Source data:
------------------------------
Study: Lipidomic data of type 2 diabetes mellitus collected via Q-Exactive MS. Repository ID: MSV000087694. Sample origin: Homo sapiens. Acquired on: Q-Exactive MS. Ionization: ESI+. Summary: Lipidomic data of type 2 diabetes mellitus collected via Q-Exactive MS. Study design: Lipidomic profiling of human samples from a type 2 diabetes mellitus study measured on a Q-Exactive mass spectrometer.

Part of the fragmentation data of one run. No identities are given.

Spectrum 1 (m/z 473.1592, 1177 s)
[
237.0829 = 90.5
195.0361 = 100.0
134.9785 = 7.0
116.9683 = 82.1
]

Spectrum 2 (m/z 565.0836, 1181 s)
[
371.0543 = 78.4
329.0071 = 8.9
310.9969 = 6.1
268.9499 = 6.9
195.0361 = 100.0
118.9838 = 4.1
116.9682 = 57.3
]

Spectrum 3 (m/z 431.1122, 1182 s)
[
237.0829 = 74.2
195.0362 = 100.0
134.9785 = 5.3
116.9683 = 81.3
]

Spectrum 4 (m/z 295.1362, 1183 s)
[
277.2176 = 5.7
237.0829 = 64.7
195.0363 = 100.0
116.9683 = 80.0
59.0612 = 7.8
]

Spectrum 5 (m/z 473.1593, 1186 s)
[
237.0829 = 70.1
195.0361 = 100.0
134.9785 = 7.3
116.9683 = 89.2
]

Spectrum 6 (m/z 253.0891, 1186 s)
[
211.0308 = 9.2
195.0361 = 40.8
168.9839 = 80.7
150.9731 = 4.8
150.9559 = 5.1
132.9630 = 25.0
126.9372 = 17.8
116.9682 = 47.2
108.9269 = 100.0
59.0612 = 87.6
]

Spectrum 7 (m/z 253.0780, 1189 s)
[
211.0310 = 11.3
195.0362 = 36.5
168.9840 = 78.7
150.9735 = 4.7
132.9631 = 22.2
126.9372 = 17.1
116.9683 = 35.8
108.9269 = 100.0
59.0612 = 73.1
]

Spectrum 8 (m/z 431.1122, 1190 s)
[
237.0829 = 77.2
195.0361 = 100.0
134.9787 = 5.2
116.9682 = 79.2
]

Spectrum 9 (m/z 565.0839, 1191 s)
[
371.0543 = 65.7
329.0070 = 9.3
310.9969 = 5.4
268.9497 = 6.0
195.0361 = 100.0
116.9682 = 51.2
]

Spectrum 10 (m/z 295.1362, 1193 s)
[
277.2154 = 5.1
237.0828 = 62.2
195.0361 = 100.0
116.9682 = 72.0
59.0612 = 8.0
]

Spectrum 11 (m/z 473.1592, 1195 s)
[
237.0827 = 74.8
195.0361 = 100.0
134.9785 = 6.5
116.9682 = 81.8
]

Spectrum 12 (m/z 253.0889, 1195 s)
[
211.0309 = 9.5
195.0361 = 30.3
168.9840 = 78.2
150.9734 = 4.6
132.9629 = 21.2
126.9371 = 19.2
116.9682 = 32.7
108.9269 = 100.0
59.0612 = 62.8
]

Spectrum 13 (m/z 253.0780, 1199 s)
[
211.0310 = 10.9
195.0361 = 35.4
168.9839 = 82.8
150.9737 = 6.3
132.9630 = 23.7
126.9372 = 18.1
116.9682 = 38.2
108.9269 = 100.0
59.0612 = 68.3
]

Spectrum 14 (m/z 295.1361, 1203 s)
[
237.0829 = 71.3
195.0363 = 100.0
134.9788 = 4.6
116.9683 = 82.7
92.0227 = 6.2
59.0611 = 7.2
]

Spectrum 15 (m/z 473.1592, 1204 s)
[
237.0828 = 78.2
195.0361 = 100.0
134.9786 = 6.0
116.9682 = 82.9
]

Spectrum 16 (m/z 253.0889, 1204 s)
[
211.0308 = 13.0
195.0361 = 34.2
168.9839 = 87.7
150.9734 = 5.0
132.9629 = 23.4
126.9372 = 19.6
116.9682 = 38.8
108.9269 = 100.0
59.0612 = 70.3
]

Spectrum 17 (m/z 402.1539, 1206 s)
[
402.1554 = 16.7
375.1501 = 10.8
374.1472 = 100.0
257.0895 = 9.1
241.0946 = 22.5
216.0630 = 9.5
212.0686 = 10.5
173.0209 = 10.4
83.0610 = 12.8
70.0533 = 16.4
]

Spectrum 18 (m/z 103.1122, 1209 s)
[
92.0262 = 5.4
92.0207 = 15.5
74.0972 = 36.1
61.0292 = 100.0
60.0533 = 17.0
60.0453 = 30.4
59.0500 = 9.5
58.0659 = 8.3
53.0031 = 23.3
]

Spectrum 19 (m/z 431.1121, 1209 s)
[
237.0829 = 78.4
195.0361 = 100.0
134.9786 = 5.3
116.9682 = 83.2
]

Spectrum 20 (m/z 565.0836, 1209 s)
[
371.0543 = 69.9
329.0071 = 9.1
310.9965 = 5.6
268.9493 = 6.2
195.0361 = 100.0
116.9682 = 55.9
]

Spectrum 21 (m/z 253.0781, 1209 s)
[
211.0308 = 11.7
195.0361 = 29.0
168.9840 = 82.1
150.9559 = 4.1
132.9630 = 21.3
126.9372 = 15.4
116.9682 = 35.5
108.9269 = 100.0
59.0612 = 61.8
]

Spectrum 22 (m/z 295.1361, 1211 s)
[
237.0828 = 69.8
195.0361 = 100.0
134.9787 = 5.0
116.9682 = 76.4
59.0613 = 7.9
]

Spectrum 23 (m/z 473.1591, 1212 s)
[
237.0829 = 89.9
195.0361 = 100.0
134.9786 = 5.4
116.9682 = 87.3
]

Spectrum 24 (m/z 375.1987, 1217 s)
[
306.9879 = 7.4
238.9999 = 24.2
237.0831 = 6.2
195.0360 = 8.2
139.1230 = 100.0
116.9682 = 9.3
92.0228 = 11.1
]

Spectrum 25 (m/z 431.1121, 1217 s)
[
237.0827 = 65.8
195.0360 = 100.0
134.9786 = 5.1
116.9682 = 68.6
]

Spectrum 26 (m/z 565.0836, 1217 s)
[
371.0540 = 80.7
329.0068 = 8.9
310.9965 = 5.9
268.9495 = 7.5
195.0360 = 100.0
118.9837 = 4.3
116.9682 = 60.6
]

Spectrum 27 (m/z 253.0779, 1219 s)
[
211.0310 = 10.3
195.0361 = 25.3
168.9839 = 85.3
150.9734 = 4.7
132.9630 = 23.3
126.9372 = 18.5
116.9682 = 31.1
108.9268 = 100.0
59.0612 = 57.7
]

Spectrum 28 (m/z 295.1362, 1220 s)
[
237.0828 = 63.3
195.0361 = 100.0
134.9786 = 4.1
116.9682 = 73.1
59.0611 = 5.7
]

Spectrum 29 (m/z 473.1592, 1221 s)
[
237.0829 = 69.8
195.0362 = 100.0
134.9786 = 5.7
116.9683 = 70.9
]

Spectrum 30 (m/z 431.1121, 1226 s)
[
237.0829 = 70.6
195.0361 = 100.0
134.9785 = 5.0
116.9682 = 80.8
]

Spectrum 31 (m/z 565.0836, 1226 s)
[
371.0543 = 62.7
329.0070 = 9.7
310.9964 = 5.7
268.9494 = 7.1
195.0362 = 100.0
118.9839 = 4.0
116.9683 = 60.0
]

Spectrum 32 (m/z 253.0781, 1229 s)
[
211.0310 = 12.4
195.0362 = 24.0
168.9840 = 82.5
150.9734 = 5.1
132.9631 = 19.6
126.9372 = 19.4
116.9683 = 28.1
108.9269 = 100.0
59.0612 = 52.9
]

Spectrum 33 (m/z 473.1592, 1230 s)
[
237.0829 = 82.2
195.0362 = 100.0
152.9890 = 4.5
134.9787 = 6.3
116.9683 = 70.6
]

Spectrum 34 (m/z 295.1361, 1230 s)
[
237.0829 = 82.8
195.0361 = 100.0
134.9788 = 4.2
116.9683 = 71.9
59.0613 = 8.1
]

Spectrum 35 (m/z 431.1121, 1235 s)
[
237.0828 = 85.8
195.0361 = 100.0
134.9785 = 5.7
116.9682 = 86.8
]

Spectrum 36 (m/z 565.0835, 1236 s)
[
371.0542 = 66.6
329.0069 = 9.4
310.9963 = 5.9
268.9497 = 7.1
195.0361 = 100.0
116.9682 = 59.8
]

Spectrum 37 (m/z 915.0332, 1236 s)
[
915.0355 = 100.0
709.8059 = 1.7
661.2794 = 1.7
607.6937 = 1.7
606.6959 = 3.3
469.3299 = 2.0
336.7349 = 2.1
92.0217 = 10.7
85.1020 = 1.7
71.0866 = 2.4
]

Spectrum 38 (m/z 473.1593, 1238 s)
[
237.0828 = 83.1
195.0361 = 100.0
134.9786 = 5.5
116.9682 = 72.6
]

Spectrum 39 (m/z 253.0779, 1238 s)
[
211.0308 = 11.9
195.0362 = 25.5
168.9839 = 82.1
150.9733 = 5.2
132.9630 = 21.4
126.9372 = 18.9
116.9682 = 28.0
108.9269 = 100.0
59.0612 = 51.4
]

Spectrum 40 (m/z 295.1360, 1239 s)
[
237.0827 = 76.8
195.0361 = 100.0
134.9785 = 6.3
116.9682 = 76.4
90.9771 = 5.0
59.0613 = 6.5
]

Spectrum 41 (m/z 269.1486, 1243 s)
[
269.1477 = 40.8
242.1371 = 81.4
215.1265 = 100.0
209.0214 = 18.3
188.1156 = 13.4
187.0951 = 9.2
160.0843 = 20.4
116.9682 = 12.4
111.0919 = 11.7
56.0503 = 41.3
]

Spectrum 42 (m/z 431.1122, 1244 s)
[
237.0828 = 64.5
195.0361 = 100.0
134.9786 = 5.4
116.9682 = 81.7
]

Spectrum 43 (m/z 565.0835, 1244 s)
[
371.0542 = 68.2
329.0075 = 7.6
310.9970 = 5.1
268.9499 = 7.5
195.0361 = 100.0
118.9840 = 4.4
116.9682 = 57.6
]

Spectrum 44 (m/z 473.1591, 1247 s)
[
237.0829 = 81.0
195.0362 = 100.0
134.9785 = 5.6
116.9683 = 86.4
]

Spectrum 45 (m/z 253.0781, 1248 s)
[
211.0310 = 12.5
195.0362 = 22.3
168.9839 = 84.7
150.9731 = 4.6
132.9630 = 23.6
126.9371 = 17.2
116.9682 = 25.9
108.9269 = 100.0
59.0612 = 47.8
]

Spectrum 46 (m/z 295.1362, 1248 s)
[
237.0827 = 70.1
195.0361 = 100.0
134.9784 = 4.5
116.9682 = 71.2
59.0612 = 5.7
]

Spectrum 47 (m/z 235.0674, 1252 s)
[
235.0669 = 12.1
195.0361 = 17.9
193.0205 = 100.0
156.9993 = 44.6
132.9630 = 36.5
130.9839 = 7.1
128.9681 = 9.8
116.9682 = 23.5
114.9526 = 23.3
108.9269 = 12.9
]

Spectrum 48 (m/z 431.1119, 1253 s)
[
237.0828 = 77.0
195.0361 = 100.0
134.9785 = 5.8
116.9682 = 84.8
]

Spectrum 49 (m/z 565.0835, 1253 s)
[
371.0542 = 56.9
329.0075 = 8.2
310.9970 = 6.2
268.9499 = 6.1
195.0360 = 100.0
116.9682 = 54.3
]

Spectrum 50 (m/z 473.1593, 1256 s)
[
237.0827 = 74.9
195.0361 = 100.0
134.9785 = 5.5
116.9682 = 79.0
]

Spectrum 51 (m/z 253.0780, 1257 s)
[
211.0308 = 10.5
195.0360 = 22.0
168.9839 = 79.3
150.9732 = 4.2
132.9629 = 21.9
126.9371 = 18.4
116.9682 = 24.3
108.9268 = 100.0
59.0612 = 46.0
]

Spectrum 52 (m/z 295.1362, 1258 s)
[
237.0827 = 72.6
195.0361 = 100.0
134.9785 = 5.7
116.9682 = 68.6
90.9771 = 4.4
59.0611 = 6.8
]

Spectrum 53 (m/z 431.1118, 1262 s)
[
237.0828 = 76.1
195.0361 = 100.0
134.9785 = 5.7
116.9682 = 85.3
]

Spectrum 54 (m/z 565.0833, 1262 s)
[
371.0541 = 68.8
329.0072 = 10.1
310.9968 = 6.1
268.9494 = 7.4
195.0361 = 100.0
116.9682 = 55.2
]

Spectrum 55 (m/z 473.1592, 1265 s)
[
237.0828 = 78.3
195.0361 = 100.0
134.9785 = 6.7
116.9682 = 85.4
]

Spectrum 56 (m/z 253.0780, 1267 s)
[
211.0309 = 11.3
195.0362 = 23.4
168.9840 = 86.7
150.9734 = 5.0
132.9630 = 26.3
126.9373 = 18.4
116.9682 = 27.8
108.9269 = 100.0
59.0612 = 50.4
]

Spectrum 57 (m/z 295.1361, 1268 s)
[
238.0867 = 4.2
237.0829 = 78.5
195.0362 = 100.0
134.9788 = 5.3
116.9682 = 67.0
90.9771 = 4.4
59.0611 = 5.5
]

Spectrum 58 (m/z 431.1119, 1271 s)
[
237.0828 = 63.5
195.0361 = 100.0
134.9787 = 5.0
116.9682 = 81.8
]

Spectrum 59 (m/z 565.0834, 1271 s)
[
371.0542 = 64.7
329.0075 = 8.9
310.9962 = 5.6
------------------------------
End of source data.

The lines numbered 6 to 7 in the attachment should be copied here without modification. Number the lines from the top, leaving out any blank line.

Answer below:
195.0361 = 100.0
134.9785 = 7.0